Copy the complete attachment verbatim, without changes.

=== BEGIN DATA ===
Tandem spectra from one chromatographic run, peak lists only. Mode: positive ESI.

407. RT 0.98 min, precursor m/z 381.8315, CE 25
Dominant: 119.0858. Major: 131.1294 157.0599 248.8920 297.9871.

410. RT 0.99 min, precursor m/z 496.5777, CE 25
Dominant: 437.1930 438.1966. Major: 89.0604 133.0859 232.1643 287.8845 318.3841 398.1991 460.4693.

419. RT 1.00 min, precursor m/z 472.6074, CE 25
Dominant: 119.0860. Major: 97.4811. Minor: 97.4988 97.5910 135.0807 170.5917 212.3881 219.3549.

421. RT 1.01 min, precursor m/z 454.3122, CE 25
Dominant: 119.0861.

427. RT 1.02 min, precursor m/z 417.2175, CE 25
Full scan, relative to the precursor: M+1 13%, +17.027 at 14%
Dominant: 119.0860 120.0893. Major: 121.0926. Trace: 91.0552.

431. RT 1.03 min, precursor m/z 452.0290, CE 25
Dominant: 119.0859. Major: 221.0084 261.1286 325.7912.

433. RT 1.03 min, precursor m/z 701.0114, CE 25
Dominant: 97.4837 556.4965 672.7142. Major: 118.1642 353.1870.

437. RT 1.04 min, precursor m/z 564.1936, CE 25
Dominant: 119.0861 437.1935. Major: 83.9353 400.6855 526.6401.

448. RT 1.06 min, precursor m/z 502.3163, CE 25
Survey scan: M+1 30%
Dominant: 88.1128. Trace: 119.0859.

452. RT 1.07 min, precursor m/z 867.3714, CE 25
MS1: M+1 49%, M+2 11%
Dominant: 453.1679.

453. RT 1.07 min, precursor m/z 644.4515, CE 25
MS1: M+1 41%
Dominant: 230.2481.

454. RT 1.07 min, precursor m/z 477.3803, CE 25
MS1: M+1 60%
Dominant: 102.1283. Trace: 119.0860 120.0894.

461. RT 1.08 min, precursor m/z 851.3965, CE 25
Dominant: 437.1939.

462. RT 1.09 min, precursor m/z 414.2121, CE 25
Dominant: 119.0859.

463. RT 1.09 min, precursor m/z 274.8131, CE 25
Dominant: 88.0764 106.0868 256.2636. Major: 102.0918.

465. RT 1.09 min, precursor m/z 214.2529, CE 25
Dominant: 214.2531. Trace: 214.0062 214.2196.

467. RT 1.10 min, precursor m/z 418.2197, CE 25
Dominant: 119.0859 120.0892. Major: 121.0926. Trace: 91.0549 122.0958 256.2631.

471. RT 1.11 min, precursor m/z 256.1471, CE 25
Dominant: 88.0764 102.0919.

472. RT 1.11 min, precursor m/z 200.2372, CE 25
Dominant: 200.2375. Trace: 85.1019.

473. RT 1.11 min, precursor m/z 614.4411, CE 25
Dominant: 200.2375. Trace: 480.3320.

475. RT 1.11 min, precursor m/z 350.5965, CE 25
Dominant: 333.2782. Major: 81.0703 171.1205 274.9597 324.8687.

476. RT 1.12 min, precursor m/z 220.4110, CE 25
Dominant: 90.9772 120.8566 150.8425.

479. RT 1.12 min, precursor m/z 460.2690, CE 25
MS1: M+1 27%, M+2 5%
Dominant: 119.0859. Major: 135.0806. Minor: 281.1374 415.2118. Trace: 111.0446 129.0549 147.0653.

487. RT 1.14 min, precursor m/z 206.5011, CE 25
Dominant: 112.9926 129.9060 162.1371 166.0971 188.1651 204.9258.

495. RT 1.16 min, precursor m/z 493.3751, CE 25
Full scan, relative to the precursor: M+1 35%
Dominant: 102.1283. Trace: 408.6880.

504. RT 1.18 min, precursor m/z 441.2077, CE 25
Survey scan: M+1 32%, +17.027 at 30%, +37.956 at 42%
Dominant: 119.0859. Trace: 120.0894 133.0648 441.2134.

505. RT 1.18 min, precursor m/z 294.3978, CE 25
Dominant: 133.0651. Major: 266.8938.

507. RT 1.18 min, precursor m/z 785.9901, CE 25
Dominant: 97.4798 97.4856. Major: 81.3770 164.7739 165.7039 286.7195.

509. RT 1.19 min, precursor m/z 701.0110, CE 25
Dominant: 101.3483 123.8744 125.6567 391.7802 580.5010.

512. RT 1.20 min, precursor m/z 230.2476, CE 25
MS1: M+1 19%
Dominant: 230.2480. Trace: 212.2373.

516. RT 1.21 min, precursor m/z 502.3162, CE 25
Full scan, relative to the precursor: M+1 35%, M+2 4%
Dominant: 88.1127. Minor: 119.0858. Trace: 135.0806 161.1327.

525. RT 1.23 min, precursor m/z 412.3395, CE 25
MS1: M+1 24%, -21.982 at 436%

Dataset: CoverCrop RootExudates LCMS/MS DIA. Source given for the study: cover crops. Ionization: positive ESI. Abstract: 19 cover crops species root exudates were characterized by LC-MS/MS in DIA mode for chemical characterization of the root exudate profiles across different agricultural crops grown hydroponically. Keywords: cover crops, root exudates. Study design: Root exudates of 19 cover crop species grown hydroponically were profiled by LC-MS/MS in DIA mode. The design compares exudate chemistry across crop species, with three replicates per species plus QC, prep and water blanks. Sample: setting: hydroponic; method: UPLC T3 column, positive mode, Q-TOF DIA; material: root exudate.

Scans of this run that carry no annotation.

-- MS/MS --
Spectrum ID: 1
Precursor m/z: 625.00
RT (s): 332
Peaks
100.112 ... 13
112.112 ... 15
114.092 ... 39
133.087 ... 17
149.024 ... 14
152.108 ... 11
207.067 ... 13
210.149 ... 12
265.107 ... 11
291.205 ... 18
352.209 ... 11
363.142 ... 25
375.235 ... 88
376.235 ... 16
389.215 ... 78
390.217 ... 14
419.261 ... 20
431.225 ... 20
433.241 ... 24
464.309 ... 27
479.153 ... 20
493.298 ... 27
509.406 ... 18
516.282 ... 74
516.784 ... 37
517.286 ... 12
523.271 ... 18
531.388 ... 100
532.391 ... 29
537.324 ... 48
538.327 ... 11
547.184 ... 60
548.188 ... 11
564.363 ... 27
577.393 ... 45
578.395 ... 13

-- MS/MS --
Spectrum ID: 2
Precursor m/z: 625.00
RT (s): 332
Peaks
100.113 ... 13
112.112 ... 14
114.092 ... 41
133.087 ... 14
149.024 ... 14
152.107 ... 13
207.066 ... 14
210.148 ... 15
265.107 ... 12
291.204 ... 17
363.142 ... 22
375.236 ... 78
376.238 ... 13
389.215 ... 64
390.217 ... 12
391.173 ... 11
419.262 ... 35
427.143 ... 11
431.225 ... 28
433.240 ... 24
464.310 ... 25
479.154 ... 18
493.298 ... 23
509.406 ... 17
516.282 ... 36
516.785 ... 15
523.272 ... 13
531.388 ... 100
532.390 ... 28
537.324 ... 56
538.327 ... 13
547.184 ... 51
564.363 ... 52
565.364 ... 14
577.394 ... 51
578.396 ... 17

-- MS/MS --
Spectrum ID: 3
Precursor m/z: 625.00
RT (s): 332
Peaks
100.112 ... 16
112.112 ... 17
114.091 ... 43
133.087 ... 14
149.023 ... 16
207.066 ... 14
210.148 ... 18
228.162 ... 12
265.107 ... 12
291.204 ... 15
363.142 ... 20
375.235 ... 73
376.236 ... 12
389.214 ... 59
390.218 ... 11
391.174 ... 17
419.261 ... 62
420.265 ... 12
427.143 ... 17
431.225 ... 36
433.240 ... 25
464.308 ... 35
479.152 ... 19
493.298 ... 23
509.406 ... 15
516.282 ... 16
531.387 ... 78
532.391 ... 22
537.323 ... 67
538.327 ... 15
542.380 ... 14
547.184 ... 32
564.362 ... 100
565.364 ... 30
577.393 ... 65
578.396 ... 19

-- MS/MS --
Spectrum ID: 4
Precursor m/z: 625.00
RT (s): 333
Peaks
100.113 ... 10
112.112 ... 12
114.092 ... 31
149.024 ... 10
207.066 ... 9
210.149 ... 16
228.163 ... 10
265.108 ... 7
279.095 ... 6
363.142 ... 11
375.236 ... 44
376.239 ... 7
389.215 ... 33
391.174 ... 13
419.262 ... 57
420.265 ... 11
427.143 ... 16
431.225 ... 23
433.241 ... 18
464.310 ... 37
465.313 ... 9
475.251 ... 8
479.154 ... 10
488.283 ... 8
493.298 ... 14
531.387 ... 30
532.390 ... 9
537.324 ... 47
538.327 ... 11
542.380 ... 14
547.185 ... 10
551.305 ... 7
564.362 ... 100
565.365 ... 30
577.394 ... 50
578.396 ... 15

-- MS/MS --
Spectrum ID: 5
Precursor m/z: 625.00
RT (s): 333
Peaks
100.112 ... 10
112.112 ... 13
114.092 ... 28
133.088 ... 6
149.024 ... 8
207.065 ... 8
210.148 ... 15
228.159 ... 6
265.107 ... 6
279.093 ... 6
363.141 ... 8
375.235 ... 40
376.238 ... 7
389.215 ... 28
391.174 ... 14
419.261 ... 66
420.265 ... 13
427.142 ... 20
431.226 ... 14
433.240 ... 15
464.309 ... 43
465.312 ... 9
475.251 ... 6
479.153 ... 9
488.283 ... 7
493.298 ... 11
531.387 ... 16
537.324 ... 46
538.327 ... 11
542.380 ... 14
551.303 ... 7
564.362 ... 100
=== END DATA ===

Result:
Tandem spectra from one chromatographic run, peak lists only. Mode: positive ESI.

407. RT 0.98 min, precursor m/z 381.8315, CE 25
Dominant: 119.0858. Major: 131.1294 157.0599 248.8920 297.9871.

410. RT 0.99 min, precursor m/z 496.5777, CE 25
Dominant: 437.1930 438.1966. Major: 89.0604 133.0859 232.1643 287.8845 318.3841 398.1991 460.4693.

419. RT 1.00 min, precursor m/z 472.6074, CE 25
Dominant: 119.0860. Major: 97.4811. Minor: 97.4988 97.5910 135.0807 170.5917 212.3881 219.3549.

421. RT 1.01 min, precursor m/z 454.3122, CE 25
Dominant: 119.0861.

427. RT 1.02 min, precursor m/z 417.2175, CE 25
Full scan, relative to the precursor: M+1 13%, +17.027 at 14%
Dominant: 119.0860 120.0893. Major: 121.0926. Trace: 91.0552.

431. RT 1.03 min, precursor m/z 452.0290, CE 25
Dominant: 119.0859. Major: 221.0084 261.1286 325.7912.

433. RT 1.03 min, precursor m/z 701.0114, CE 25
Dominant: 97.4837 556.4965 672.7142. Major: 118.1642 353.1870.

437. RT 1.04 min, precursor m/z 564.1936, CE 25
Dominant: 119.0861 437.1935. Major: 83.9353 400.6855 526.6401.

448. RT 1.06 min, precursor m/z 502.3163, CE 25
Survey scan: M+1 30%
Dominant: 88.1128. Trace: 119.0859.

452. RT 1.07 min, precursor m/z 867.3714, CE 25
MS1: M+1 49%, M+2 11%
Dominant: 453.1679.

453. RT 1.07 min, precursor m/z 644.4515, CE 25
MS1: M+1 41%
Dominant: 230.2481.

454. RT 1.07 min, precursor m/z 477.3803, CE 25
MS1: M+1 60%
Dominant: 102.1283. Trace: 119.0860 120.0894.

461. RT 1.08 min, precursor m/z 851.3965, CE 25
Dominant: 437.1939.

462. RT 1.09 min, precursor m/z 414.2121, CE 25
Dominant: 119.0859.

463. RT 1.09 min, precursor m/z 274.8131, CE 25
Dominant: 88.0764 106.0868 256.2636. Major: 102.0918.

465. RT 1.09 min, precursor m/z 214.2529, CE 25
Dominant: 214.2531. Trace: 214.0062 214.2196.

467. RT 1.10 min, precursor m/z 418.2197, CE 25
Dominant: 119.0859 120.0892. Major: 121.0926. Trace: 91.0549 122.0958 256.2631.

471. RT 1.11 min, precursor m/z 256.1471, CE 25
Dominant: 88.0764 102.0919.

472. RT 1.11 min, precursor m/z 200.2372, CE 25
Dominant: 200.2375. Trace: 85.1019.

473. RT 1.11 min, precursor m/z 614.4411, CE 25
Dominant: 200.2375. Trace: 480.3320.

475. RT 1.11 min, precursor m/z 350.5965, CE 25
Dominant: 333.2782. Major: 81.0703 171.1205 274.9597 324.8687.

476. RT 1.12 min, precursor m/z 220.4110, CE 25
Dominant: 90.9772 120.8566 150.8425.

479. RT 1.12 min, precursor m/z 460.2690, CE 25
MS1: M+1 27%, M+2 5%
Dominant: 119.0859. Major: 135.0806. Minor: 281.1374 415.2118. Trace: 111.0446 129.0549 147.0653.

487. RT 1.14 min, precursor m/z 206.5011, CE 25
Dominant: 112.9926 129.9060 162.1371 166.0971 188.1651 204.9258.

495. RT 1.16 min, precursor m/z 493.3751, CE 25
Full scan, relative to the precursor: M+1 35%
Dominant: 102.1283. Trace: 408.6880.

504. RT 1.18 min, precursor m/z 441.2077, CE 25
Survey scan: M+1 32%, +17.027 at 30%, +37.956 at 42%
Dominant: 119.0859. Trace: 120.0894 133.0648 441.2134.

505. RT 1.18 min, precursor m/z 294.3978, CE 25
Dominant: 133.0651. Major: 266.8938.

507. RT 1.18 min, precursor m/z 785.9901, CE 25
Dominant: 97.4798 97.4856. Major: 81.3770 164.7739 165.7039 286.7195.

509. RT 1.19 min, precursor m/z 701.0110, CE 25
Dominant: 101.3483 123.8744 125.6567 391.7802 580.5010.

512. RT 1.20 min, precursor m/z 230.2476, CE 25
MS1: M+1 19%
Dominant: 230.2480. Trace: 212.2373.

516. RT 1.21 min, precursor m/z 502.3162, CE 25
Full scan, relative to the precursor: M+1 35%, M+2 4%
Dominant: 88.1127. Minor: 119.0858. Trace: 135.0806 161.1327.

525. RT 1.23 min, precursor m/z 412.3395, CE 25
MS1: M+1 24%, -21.982 at 436%

Dataset: CoverCrop RootExudates LCMS/MS DIA. Source given for the study: cover crops. Ionization: positive ESI. Abstract: 19 cover crops species root exudates were characterized by LC-MS/MS in DIA mode for chemical characterization of the root exudate profiles across different agricultural crops grown hydroponically. Keywords: cover crops, root exudates. Study design: Root exudates of 19 cover crop species grown hydroponically were profiled by LC-MS/MS in DIA mode. The design compares exudate chemistry across crop species, with three replicates per species plus QC, prep and water blanks. Sample: setting: hydroponic; method: UPLC T3 column, positive mode, Q-TOF DIA; material: root exudate.

Scans of this run that carry no annotation.

-- MS/MS --
Spectrum ID: 1
Precursor m/z: 625.00
RT (s): 332
Peaks
100.112 ... 13
112.112 ... 15
114.092 ... 39
133.087 ... 17
149.024 ... 14
152.108 ... 11
207.067 ... 13
210.149 ... 12
265.107 ... 11
291.205 ... 18
352.209 ... 11
363.142 ... 25
375.235 ... 88
376.235 ... 16
389.215 ... 78
390.217 ... 14
419.261 ... 20
431.225 ... 20
433.241 ... 24
464.309 ... 27
479.153 ... 20
493.298 ... 27
509.406 ... 18
516.282 ... 74
516.784 ... 37
517.286 ... 12
523.271 ... 18
531.388 ... 100
532.391 ... 29
537.324 ... 48
538.327 ... 11
547.184 ... 60
548.188 ... 11
564.363 ... 27
577.393 ... 45
578.395 ... 13

-- MS/MS --
Spectrum ID: 2
Precursor m/z: 625.00
RT (s): 332
Peaks
100.113 ... 13
112.112 ... 14
114.092 ... 41
133.087 ... 14
149.024 ... 14
152.107 ... 13
207.066 ... 14
210.148 ... 15
265.107 ... 12
291.204 ... 17
363.142 ... 22
375.236 ... 78
376.238 ... 13
389.215 ... 64
390.217 ... 12
391.173 ... 11
419.262 ... 35
427.143 ... 11
431.225 ... 28
433.240 ... 24
464.310 ... 25
479.154 ... 18
493.298 ... 23
509.406 ... 17
516.282 ... 36
516.785 ... 15
523.272 ... 13
531.388 ... 100
532.390 ... 28
537.324 ... 56
538.327 ... 13
547.184 ... 51
564.363 ... 52
565.364 ... 14
577.394 ... 51
578.396 ... 17

-- MS/MS --
Spectrum ID: 3
Precursor m/z: 625.00
RT (s): 332
Peaks
100.112 ... 16
112.112 ... 17
114.091 ... 43
133.087 ... 14
149.023 ... 16
207.066 ... 14
210.148 ... 18
228.162 ... 12
265.107 ... 12
291.204 ... 15
363.142 ... 20
375.235 ... 73
376.236 ... 12
389.214 ... 59
390.218 ... 11
391.174 ... 17
419.261 ... 62
420.265 ... 12
427.143 ... 17
431.225 ... 36
433.240 ... 25
464.308 ... 35
479.152 ... 19
493.298 ... 23
509.406 ... 15
516.282 ... 16
531.387 ... 78
532.391 ... 22
537.323 ... 67
538.327 ... 15
542.380 ... 14
547.184 ... 32
564.362 ... 100
565.364 ... 30
577.393 ... 65
578.396 ... 19

-- MS/MS --
Spectrum ID: 4
Precursor m/z: 625.00
RT (s): 333
Peaks
100.113 ... 10
112.112 ... 12
114.092 ... 31
149.024 ... 10
207.066 ... 9
210.149 ... 16
228.163 ... 10
265.108 ... 7
279.095 ... 6
363.142 ... 11
375.236 ... 44
376.239 ... 7
389.215 ... 33
391.174 ... 13
419.262 ... 57
420.265 ... 11
427.143 ... 16
431.225 ... 23
433.241 ... 18
464.310 ... 37
465.313 ... 9
475.251 ... 8
479.154 ... 10
488.283 ... 8
493.298 ... 14
531.387 ... 30
532.390 ... 9
537.324 ... 47
538.327 ... 11
542.380 ... 14
547.185 ... 10
551.305 ... 7
564.362 ... 100
565.365 ... 30
577.394 ... 50
578.396 ... 15

-- MS/MS --
Spectrum ID: 5
Precursor m/z: 625.00
RT (s): 333
Peaks
100.112 ... 10
112.112 ... 13
114.092 ... 28
133.088 ... 6
149.024 ... 8
207.065 ... 8
210.148 ... 15
228.159 ... 6
265.107 ... 6
279.093 ... 6
363.141 ... 8
375.235 ... 40
376.238 ... 7
389.215 ... 28
391.174 ... 14
419.261 ... 66
420.265 ... 13
427.142 ... 20
431.226 ... 14
433.240 ... 15
464.309 ... 43
465.312 ... 9
475.251 ... 6
479.153 ... 9
488.283 ... 7
493.298 ... 11
531.387 ... 16
537.324 ... 46
538.327 ... 11
542.380 ... 14
551.303 ... 7
564.362 ... 100